McAdams On: Locking Down TV Spectrum
LOS ANGELES: The move to hand broadcast spectrum over to
wireless providers is a Treasury play, pure and simple. There are products
pouring into this country even now that are endangering citizens whose
elected officials have borrowed away all power to regulate the gray market.
Chinese gangstas in dark glasses are standing on the steps of the Capitol
Free over-the-air TV service is this Administration’s last concern. It needs
money, and it needs it now.
Remember that Congress has twice “balanced” the budget on projected proceeds
from TV spectrum auctions. The first deadline for getting digital TV on the air
was May 1, 2002, the year after Congress passed a balanced budget bill that
calculated $26.3 billion from spectrum auction proceeds. When a majority of
stations missed the deadline for lack of funds, proper technology and tower
capacity, Sen. John McCain (R-Ariz.), who at one time seemed to hate broadcast
with an intense passion, excoriated the industry:
“I say again, when we gave away $70 billion to the broadcasters, I knew at the
time they would never meet this time schedule,” he said in a May 1, 2002 speech
on the Senate floor. I.e., lawmakers set a deadline they knew the industry
could not meet, and placed a ridiculously inflated value on spectrum. A couple
of years later, phantom proceeds were pegged at $50 billion to balance a
budget. The spectrum would actually bring $19.6 billion from cell phone service
providers in 2008, when the economy was still smokin’.
Because, lads and lasses, there just aren’t that many outfits that have several
billion dollars lying about.
There are, in the meantime, market forces. More and more people are ditching
landlines and relying exclusively on mobile phones. I’m one. I have two cell
phones, one of which can’t hold onto a call from across the room. Not because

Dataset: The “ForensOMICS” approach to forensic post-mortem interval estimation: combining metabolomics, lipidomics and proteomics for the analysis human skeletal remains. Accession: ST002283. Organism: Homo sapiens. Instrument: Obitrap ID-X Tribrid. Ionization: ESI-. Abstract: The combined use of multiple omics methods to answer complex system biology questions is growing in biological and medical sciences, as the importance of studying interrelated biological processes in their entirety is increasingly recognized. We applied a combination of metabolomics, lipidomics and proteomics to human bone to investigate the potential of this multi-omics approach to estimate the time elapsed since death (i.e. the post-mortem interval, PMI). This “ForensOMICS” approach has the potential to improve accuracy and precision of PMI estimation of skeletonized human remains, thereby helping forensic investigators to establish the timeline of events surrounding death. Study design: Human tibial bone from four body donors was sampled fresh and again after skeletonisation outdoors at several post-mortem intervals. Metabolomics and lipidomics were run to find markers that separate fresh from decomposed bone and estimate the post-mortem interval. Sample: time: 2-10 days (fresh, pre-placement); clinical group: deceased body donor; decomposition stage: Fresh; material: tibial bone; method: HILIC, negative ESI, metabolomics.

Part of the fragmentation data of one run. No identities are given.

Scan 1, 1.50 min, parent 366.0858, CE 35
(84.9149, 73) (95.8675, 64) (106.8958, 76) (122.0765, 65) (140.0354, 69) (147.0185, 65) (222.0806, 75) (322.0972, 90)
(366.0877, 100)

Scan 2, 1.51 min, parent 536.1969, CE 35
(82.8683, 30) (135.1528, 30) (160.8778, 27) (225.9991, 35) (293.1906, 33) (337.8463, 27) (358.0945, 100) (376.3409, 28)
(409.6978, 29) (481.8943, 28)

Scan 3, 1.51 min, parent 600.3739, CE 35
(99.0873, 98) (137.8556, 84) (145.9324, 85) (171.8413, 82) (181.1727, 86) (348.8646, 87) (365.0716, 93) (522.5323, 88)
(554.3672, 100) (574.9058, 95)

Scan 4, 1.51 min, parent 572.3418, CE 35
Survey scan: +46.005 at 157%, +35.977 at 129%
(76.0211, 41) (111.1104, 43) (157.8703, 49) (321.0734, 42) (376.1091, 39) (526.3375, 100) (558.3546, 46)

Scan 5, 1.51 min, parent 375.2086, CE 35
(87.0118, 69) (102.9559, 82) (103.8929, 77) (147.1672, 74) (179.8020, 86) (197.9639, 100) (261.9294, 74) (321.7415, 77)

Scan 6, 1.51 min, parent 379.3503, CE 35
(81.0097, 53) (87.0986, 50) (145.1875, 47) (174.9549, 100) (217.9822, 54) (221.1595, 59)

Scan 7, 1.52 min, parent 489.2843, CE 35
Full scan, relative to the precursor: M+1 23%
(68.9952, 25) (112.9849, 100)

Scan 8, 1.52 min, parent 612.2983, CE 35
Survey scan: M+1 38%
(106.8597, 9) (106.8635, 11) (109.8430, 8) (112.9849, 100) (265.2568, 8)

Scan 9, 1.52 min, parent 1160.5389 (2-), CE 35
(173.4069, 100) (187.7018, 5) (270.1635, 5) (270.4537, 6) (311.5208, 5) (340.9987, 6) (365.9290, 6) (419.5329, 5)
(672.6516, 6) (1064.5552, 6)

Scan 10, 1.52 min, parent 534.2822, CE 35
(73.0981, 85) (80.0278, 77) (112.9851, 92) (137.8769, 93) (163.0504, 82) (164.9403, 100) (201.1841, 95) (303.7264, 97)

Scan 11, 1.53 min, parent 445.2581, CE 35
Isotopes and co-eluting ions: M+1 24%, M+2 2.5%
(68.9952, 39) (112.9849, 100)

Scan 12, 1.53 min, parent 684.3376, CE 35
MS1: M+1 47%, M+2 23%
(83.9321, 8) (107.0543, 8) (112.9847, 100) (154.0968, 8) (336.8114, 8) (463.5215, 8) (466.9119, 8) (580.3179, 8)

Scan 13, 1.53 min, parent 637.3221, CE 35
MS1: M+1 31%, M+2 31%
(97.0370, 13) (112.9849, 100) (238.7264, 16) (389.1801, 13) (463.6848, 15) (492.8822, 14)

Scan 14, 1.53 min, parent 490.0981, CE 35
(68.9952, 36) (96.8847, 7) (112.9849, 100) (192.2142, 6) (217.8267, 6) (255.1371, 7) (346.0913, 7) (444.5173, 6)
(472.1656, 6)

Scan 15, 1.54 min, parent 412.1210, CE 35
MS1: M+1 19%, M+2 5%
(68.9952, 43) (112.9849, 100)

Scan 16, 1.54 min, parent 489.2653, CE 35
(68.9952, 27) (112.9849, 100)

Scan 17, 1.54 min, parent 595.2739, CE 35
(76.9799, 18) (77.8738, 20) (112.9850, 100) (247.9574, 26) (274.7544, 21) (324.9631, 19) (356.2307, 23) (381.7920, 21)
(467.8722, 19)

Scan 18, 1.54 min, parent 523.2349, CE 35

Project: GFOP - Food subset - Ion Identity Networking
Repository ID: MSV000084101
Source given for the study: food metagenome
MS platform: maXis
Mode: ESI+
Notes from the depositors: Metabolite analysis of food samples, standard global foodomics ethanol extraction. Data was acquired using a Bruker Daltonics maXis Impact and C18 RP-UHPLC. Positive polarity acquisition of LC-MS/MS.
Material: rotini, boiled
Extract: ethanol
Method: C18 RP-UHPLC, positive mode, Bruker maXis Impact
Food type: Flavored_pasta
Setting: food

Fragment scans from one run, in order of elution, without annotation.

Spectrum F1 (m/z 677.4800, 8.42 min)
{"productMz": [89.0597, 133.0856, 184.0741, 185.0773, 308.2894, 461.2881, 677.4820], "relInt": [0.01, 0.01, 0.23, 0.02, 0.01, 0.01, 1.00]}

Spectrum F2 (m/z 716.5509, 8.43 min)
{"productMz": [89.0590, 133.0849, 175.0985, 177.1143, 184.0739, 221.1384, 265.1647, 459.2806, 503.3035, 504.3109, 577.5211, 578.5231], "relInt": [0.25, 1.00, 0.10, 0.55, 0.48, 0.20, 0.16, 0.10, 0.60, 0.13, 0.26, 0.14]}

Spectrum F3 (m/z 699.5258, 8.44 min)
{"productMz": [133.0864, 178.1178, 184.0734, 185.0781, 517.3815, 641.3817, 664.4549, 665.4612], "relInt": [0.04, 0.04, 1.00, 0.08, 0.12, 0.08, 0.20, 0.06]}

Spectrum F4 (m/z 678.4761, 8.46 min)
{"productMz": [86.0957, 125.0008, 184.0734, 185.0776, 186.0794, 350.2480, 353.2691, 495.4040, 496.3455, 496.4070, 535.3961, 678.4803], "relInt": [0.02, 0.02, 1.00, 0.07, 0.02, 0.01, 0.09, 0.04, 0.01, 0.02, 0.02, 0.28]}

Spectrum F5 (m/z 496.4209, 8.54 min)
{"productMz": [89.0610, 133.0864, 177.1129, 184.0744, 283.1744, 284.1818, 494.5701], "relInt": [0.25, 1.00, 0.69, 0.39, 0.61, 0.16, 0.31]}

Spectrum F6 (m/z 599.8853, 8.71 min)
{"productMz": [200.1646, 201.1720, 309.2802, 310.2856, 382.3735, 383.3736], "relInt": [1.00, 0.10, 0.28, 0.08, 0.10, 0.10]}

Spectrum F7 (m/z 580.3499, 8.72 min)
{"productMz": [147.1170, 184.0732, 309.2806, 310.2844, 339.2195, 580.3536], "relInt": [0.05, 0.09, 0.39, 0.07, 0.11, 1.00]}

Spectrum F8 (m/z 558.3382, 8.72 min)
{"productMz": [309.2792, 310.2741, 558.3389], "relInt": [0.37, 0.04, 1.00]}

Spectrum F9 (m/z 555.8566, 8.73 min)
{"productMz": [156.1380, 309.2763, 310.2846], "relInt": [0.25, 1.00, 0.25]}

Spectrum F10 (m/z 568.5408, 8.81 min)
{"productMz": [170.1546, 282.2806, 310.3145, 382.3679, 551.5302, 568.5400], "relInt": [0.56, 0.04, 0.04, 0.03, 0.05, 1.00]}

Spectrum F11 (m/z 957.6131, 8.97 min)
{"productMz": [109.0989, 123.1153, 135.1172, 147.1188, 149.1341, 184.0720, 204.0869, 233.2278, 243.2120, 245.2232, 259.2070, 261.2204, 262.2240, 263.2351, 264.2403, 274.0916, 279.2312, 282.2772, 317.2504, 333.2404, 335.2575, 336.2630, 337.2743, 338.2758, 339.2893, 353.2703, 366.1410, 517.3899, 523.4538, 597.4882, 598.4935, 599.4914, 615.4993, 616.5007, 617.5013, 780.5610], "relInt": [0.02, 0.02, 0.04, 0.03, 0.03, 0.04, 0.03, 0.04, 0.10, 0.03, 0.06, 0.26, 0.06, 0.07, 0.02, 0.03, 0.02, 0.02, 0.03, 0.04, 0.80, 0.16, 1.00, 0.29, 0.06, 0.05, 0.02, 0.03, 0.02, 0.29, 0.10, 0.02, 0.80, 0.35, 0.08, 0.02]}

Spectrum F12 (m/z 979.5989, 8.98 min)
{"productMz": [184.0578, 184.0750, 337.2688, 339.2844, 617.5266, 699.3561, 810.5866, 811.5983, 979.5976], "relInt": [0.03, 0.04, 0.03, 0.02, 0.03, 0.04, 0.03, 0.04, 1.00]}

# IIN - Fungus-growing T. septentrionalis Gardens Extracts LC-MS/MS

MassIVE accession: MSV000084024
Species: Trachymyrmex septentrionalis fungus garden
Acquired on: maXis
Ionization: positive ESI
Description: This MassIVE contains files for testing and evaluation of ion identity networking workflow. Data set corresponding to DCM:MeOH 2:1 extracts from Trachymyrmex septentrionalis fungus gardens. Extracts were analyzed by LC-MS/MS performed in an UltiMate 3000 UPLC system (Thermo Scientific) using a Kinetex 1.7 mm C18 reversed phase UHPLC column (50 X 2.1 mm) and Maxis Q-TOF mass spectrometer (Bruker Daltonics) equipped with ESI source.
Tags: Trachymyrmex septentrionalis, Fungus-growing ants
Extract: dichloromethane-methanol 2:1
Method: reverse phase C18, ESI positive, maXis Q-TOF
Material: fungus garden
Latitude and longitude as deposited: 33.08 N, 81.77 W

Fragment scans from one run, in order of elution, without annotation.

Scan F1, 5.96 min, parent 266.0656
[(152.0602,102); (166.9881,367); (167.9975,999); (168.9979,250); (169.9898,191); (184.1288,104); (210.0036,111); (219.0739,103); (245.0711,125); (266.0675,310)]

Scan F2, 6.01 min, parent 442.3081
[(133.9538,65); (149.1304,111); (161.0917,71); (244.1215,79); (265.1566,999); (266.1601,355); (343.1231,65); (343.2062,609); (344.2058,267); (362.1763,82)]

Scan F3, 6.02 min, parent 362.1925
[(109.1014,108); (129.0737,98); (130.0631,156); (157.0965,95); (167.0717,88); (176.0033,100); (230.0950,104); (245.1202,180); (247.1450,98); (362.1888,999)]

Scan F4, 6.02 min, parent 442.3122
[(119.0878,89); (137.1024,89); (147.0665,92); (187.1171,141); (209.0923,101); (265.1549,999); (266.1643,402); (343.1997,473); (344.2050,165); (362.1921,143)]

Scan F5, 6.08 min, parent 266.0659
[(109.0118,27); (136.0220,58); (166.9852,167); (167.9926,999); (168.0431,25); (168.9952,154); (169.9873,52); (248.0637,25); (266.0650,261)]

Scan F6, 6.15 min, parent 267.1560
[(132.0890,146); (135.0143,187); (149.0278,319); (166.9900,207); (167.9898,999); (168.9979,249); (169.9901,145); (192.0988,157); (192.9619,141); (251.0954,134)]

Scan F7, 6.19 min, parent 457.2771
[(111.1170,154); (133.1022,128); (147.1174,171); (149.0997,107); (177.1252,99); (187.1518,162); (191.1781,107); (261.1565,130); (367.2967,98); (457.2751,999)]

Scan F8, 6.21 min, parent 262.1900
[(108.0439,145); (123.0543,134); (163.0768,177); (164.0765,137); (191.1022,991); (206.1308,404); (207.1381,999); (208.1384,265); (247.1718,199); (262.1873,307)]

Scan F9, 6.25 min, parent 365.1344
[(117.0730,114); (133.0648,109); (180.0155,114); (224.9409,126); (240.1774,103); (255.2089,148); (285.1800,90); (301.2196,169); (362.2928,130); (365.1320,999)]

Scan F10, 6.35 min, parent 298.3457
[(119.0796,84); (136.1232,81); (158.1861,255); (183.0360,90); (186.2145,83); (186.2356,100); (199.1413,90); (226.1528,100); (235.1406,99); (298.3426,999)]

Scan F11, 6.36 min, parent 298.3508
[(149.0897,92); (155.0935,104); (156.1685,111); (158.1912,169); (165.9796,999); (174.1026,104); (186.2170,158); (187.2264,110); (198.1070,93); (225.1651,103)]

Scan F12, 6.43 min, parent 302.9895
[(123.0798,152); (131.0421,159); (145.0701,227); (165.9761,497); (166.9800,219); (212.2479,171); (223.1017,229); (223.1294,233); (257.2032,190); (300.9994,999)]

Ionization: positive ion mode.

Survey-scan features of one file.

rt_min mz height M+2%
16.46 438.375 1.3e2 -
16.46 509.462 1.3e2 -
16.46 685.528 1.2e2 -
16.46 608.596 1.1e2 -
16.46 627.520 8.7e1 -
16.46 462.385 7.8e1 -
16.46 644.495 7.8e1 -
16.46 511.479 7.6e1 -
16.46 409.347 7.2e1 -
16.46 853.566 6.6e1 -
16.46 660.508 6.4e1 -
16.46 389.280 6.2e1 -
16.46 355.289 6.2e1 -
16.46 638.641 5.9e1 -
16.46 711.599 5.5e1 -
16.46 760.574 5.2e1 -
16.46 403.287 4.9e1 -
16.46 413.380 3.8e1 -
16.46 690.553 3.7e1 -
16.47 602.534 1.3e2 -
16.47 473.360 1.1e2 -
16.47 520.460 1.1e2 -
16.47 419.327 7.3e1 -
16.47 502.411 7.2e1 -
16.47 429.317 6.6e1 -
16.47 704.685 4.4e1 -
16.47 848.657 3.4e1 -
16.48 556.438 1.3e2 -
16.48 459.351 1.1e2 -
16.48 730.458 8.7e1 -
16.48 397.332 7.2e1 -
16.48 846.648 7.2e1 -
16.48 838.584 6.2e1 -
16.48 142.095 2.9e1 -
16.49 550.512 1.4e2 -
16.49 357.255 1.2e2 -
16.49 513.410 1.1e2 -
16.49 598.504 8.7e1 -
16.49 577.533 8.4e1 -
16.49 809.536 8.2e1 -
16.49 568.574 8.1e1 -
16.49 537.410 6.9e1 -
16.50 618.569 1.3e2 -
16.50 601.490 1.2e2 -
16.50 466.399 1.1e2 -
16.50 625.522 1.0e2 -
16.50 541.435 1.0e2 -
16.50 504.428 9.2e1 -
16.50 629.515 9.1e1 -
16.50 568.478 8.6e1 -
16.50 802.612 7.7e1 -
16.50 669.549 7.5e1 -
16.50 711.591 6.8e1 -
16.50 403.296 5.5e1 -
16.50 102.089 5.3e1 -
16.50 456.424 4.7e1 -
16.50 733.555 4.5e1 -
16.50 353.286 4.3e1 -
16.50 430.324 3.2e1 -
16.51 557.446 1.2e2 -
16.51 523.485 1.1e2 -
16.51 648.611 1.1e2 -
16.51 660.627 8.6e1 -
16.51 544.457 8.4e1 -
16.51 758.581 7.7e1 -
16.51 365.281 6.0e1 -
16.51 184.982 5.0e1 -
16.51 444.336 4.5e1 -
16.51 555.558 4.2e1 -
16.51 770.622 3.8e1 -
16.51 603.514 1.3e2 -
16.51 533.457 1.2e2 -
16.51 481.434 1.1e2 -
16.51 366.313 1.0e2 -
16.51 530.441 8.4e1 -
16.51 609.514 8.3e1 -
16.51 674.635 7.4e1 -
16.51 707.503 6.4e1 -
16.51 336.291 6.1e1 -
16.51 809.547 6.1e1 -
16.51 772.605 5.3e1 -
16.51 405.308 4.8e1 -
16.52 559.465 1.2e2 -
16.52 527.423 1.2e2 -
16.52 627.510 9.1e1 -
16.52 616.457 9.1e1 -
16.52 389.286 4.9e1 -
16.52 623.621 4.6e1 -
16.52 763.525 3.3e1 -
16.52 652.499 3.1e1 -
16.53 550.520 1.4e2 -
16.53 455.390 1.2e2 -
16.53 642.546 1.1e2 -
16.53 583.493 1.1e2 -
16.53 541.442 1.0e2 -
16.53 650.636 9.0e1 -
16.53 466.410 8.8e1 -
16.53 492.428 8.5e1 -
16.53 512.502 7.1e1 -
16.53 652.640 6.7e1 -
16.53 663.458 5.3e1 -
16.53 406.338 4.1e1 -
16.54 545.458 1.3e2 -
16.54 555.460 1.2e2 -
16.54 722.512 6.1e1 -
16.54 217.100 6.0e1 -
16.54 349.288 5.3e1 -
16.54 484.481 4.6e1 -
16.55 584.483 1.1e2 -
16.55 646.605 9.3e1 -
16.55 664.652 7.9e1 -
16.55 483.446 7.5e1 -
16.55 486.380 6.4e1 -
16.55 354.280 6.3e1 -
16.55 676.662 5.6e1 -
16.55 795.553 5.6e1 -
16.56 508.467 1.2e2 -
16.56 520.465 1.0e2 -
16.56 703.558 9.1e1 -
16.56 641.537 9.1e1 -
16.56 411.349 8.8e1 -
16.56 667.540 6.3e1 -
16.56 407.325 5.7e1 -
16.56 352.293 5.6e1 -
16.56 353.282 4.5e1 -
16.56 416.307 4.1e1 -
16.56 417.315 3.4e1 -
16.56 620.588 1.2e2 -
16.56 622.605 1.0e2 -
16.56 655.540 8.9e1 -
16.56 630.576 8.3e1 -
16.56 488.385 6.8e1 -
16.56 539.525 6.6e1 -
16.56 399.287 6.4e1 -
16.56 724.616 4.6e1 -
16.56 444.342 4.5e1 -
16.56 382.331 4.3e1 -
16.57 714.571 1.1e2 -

AT&T lacks the spectrum, but because AT&T hasn’t yet uprooted every
last tree L.A. and replaced them with the fake Christmas tree towers. And more
UHF TV spectrum won’t help them, because they’re not about to sell handsets
with antennas the size of a small pony.
And more and more people are buying TV antennas. St. Louis, Mo.’s Antennas
Direct is on target to more than double its revenues this year compared to last. People
are figuring out that over-the-air TV looks pretty good, and that “free” means
it doesn’t cost anything. Not costing anything does not make Wall Street happy.
Incremental revenue--the type attached to subscription models--does.
Investors and observers alike are wondering if broadcasters can really pull off
mobile DTV, and actually generate incremental revenue out of it. That’s
something the big wireless providers could never substantially nail down. If
broadcasters get to the market with mobile DTV before 4G phones are everywhere,
they could dominate the platform.
But it’s hard to focus on constructing a house when the government comes along
and insists that it needs your lumber for some other guy’s barn. If
broadcasters lose another 120 MHz to wireless in addition to the 108 MHz they
gave up in the digital transition, they may as well throw in the towel.
So the U.S. Treasury needs money and broadcasters need their spectrum. Instead
of a wholesale reorganization of the airwaves, broadcasters should be allowed
to bid on their own spectrum licenses to lock ’em down. It doesn’t make sense for
just one industry to be allowed to bid on those frequencies. It seems like
incumbents ought to have the chance as well, otherwise, isn’t the government
kind of stepping all over the Fifth Amendment with filthy shoes?
Let broadcasters bid; let anyone bid, for that matter. But let broadcasters
bid, and like wireless companies, hold them completely harmless for indecency,
children’s programming requirements, record-keeping, news-source identifications,
public-interest obligations and all regulatory constraints in general.
And let AT&T build antenna hats.
~ Deborah D. McAdams
See . . .
Households Increasingly Cut the Phone Cord and Go Pure Mobile” from RCR Wireless.
Chips from China Sold to U.S. Defense Contractors”
October 20, 2004:
“Barton Buffaloes Broadcasters”
Since Barton became committee chairman last March, he's made it clear that
he favors the original 2006 deadline set forth in the Balanced Budget Act for
the recovery of analog broadcast spectrum. “The primary reason we're going to
do this is dollars,” he said.
August 14, 2002:
Tauzin is miffed because a timely DTV transition was necessary for holding
scheduled spectrum auctions, which were imperative to achieving a balanced
budget bill that he signed. Never mind that he also offered legislation that
would allow those auctions to be canceled should the transition stall.